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They would look awesome in a funky color, but I’m too chicken and would probably go a dark wood stain, or a black. Mr. Project loves the look but isn’t convinced of the practicality – particularly when it comes to privacy. But they are just so beautiful… I don’t know if I can resist.

Here are some of these doors in the wild.

 
A double set with no dividers:
 
A good way to get the sidelights to not look like your average sidelight:
 
This is about right:
Gorgeous with all the white planking:
So what do you think about the 3/4 light doors? Not enough privacy for a front door? Would you use obscured glass, or put some sort of drape? Or just go for it?
 

How to build kitchen cabinets: Getting Started

June 22nd, 2013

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Hi! Mr Project here with a few tidbits from our kitchen cabinet build experience. When the Project Girl and I set out to redo our house in California, I really had no idea what I was doing. Jen had the vision for what this house would be, and I promised to execute. I knew how to use a few tools by then – circular saw, drill, router, hammer to name a few – but I really felt out of my depth. In fact, the first hole we put into a wall the night we signed for the house was as much an adrenaline rush as I had ever felt. Remember when your mom would tell you not to write on the walls, and when you did, you felt SO naughty? Yeah, that was me, but this time with a hammer. It felt surreal.

Here is the kitchen during the first part of demo:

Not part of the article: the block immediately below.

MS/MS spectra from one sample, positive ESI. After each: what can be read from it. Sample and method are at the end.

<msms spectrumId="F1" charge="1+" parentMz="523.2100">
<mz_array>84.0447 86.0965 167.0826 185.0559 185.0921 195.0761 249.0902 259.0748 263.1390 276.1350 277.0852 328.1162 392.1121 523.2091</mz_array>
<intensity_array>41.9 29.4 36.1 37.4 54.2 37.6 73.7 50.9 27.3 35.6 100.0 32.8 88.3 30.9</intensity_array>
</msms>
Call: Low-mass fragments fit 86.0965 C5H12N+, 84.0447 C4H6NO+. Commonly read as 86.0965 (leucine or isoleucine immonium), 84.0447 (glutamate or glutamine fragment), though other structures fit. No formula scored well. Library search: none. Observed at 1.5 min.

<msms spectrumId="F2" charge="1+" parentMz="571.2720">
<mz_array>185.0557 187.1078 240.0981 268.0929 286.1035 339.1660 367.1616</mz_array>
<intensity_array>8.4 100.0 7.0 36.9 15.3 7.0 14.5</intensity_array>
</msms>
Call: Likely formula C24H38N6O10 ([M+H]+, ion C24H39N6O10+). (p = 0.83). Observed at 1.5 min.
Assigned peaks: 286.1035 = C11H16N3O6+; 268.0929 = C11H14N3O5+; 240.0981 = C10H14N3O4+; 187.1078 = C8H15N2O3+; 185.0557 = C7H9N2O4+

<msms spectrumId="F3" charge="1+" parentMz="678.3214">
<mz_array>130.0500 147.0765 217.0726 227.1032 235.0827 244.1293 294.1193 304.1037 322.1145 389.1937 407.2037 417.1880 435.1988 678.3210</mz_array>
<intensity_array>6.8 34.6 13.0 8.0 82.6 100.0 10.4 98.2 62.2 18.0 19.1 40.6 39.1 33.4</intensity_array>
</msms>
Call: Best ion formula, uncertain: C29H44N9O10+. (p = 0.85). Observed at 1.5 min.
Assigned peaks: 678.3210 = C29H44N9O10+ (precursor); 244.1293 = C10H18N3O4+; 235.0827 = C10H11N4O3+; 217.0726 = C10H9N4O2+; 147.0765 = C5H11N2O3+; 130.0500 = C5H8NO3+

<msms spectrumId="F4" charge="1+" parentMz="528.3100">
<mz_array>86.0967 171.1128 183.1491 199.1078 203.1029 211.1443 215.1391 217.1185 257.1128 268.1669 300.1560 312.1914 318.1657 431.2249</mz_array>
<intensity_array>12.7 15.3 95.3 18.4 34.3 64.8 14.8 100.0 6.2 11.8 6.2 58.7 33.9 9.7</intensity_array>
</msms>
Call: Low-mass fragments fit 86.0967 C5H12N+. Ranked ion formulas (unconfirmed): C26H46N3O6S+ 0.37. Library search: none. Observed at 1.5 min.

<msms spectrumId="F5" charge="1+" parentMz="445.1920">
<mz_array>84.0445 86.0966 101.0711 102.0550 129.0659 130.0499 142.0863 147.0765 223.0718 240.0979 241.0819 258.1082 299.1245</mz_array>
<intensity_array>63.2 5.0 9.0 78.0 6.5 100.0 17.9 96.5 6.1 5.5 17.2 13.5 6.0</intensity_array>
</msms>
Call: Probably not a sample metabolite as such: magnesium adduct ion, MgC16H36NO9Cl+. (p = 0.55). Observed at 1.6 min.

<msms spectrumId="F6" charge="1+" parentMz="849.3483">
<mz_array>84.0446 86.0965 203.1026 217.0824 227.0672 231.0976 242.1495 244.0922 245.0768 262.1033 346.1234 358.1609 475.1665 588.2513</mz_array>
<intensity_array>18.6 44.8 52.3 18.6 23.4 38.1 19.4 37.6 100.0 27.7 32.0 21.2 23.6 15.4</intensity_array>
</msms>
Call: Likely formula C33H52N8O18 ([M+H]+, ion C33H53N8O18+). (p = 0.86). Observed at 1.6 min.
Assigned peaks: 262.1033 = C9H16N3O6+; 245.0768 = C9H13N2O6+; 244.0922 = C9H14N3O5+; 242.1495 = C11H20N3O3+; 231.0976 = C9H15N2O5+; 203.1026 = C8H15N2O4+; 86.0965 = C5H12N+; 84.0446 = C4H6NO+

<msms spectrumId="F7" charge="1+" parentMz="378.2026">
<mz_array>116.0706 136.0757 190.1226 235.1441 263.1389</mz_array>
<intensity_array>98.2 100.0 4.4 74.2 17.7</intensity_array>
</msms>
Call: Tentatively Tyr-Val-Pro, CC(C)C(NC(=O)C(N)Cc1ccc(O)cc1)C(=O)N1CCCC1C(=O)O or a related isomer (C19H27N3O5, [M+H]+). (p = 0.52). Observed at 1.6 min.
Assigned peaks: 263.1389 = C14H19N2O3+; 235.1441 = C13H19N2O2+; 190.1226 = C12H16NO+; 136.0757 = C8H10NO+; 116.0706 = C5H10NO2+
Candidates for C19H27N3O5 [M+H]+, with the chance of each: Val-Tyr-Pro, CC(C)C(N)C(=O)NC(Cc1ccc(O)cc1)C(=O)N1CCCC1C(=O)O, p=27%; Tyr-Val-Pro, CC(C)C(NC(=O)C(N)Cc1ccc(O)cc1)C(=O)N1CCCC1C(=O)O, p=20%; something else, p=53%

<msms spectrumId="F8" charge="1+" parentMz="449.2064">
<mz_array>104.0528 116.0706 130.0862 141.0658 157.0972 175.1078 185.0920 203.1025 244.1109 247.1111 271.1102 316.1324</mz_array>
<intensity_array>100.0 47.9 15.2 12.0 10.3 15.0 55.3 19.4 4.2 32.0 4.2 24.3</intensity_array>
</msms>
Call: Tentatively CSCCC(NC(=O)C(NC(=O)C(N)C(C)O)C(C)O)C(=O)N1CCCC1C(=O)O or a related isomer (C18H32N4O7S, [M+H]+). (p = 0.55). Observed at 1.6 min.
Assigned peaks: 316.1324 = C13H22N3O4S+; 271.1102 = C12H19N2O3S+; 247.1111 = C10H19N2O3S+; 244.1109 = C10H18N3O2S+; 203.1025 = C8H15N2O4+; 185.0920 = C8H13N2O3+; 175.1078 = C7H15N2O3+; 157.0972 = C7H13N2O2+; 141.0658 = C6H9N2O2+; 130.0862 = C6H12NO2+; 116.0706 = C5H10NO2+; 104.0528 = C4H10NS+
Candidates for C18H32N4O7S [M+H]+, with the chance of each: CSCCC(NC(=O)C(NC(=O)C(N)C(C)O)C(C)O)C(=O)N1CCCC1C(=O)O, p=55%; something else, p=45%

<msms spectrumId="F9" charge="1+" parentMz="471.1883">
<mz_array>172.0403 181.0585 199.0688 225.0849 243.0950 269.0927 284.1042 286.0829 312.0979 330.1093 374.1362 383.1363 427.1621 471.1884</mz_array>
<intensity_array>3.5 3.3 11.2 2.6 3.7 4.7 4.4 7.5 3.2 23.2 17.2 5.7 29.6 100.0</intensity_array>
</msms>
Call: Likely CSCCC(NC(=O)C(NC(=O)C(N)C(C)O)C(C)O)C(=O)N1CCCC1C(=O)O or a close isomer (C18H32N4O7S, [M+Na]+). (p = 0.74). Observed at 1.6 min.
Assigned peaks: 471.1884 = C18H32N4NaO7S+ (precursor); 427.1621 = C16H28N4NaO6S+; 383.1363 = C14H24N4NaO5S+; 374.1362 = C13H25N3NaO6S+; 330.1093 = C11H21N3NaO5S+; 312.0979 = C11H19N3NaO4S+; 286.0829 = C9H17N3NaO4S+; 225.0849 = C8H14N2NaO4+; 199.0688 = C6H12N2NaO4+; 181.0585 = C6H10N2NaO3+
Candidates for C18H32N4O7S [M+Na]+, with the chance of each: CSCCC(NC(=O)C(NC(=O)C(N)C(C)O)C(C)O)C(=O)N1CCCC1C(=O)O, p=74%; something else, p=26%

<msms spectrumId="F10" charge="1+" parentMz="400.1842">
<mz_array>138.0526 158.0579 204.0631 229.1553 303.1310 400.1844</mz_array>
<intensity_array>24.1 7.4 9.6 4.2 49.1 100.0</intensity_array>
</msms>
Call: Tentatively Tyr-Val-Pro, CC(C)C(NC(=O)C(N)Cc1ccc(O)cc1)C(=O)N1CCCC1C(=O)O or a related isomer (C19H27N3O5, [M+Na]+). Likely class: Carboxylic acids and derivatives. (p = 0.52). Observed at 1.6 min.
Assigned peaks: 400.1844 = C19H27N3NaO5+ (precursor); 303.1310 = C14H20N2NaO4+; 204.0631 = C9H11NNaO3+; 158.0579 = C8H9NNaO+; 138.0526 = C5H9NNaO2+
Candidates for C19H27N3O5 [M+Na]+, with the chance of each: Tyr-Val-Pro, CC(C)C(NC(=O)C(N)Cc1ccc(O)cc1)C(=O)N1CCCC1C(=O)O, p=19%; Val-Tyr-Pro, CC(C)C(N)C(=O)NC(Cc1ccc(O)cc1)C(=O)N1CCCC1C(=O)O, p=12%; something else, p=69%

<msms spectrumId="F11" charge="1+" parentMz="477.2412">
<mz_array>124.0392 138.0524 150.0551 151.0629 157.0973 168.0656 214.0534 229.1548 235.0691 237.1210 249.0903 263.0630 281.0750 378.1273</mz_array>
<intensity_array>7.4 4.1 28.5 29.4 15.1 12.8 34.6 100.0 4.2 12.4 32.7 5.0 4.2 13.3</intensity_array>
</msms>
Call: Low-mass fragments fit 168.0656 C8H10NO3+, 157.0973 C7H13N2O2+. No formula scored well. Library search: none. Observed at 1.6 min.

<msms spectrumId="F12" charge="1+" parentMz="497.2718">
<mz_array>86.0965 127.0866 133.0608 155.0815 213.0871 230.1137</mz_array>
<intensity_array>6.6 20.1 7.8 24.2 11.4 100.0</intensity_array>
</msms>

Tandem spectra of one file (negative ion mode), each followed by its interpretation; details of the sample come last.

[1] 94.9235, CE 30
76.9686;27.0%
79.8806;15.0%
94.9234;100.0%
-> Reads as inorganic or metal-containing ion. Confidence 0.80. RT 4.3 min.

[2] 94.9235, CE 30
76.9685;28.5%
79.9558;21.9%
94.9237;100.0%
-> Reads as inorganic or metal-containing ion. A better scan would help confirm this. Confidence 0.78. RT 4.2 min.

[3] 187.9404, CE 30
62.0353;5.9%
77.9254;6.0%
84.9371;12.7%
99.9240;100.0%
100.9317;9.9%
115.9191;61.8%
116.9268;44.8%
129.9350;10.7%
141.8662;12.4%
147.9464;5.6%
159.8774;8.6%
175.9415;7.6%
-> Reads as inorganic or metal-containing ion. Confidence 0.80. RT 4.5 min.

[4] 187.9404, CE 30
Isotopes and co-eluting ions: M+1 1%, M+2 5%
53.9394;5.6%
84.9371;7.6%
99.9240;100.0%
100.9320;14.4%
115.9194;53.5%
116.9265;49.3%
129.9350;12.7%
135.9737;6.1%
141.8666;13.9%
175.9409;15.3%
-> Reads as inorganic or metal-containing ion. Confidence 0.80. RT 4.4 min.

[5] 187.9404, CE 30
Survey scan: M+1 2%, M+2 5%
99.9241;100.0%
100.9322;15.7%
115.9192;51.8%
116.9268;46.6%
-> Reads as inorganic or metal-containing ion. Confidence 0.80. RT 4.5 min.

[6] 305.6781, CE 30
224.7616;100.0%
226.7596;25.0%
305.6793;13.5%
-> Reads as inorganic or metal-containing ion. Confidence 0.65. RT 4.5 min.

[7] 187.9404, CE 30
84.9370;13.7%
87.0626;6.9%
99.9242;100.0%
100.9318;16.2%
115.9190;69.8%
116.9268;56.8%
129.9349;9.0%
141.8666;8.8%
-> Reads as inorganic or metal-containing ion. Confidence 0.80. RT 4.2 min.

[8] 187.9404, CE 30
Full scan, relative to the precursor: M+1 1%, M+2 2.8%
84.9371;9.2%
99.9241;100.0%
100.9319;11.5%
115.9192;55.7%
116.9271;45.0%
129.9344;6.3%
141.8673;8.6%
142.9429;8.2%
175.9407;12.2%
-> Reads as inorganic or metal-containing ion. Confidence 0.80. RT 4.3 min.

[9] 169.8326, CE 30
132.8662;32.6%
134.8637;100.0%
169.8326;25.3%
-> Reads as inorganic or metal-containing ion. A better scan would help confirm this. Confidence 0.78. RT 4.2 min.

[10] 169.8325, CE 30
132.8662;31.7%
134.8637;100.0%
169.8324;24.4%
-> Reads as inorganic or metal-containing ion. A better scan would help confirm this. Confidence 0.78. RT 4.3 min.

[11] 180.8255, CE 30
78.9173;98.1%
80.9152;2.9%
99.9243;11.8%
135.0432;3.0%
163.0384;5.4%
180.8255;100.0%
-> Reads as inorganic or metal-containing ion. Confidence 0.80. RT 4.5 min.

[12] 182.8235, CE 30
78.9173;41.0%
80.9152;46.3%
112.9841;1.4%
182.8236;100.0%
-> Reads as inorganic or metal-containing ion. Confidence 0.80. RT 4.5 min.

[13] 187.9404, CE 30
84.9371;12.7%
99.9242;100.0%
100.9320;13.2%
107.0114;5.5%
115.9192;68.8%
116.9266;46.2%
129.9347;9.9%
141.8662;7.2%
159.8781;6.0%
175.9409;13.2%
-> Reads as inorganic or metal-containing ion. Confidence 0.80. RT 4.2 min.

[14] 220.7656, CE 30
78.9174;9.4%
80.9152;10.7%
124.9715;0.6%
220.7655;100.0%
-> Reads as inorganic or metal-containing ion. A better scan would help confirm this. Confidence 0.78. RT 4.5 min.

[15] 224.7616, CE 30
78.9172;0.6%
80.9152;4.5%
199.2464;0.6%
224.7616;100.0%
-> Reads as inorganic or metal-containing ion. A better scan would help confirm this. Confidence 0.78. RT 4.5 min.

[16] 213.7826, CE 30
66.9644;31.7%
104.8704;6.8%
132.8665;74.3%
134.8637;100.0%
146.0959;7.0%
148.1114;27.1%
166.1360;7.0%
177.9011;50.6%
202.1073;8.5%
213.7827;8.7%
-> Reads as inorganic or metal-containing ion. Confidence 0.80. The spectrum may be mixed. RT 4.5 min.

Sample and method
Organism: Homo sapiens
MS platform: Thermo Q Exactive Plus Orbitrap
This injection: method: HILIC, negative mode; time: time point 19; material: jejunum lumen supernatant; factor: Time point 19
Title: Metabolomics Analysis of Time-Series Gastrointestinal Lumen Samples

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Check out the before pictures of the project house here, and the after pics here in the Project Girl’s project house reveal!

We had quite the task ahead . . . to say the least . . . Definitely look at those before pictures if you haven’t yet. Every surface of the house needed to be re-done.

Soon, I got into the swing of things (pun intended) and the intimidation and anxiety left with each swing of the hammer and each hole I made.

Fast forward to one of the big, no, BIG parts of the renovation: THE KITCHEN. I hadn’t ever built a kitchen cabinet, but I figured that this wasn’t rocket science or brain surgery. I’d built somewhat complex and challenging pieces of furniture in the past, but still, the thought of building a kitchen cabinet was really daunting and stressful. In retrospect, this was probably due to the fact that I really had no idea HOW they were made or pieced together. I was crippled by fear of not knowing how, and somehow made them out to be this really big deal in my mind.

So, I did what any man that is lost, or looking for directions would NEVER do – I tried to find an instruction manual. Turns out that there are some really great books available for purchase that pretty much teach you everything you need to know about building kitchen cabinets, including how to find the right materials, basic construction and makeup, finishing, install, and even building countertops. These are the books I used to learn pretty much everything I know:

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“Build Your Own Kitchen Cabinets” ,“Trim Carpentry and Built-Ins” , “Building Kitchen Cabinets”

 Not only was I able to find out how to make them, but how to make them amazing. Just by reading these books. I did have to expand my tools a bit, but the investment was well worth it and from that effort, we were able to build and create an awesome custom kitchen.

Jen, of course, did the kitchen design, and I just made, installed, and finished the cabinets.

So here are seven things I learned during the process of renovation and building our kitchen –

1. Ask questions –

Not only are there usually great people around who are willing to help, but with the internet, you can pretty much find an answer to any question you have. Power tools aren’t that scary if you just read or watch how to use them, or have a friend show you the basics. It’s all about knowing. Ana White, for example, has some really great tips on getting started with building small wood projects.

2. Get the right tools –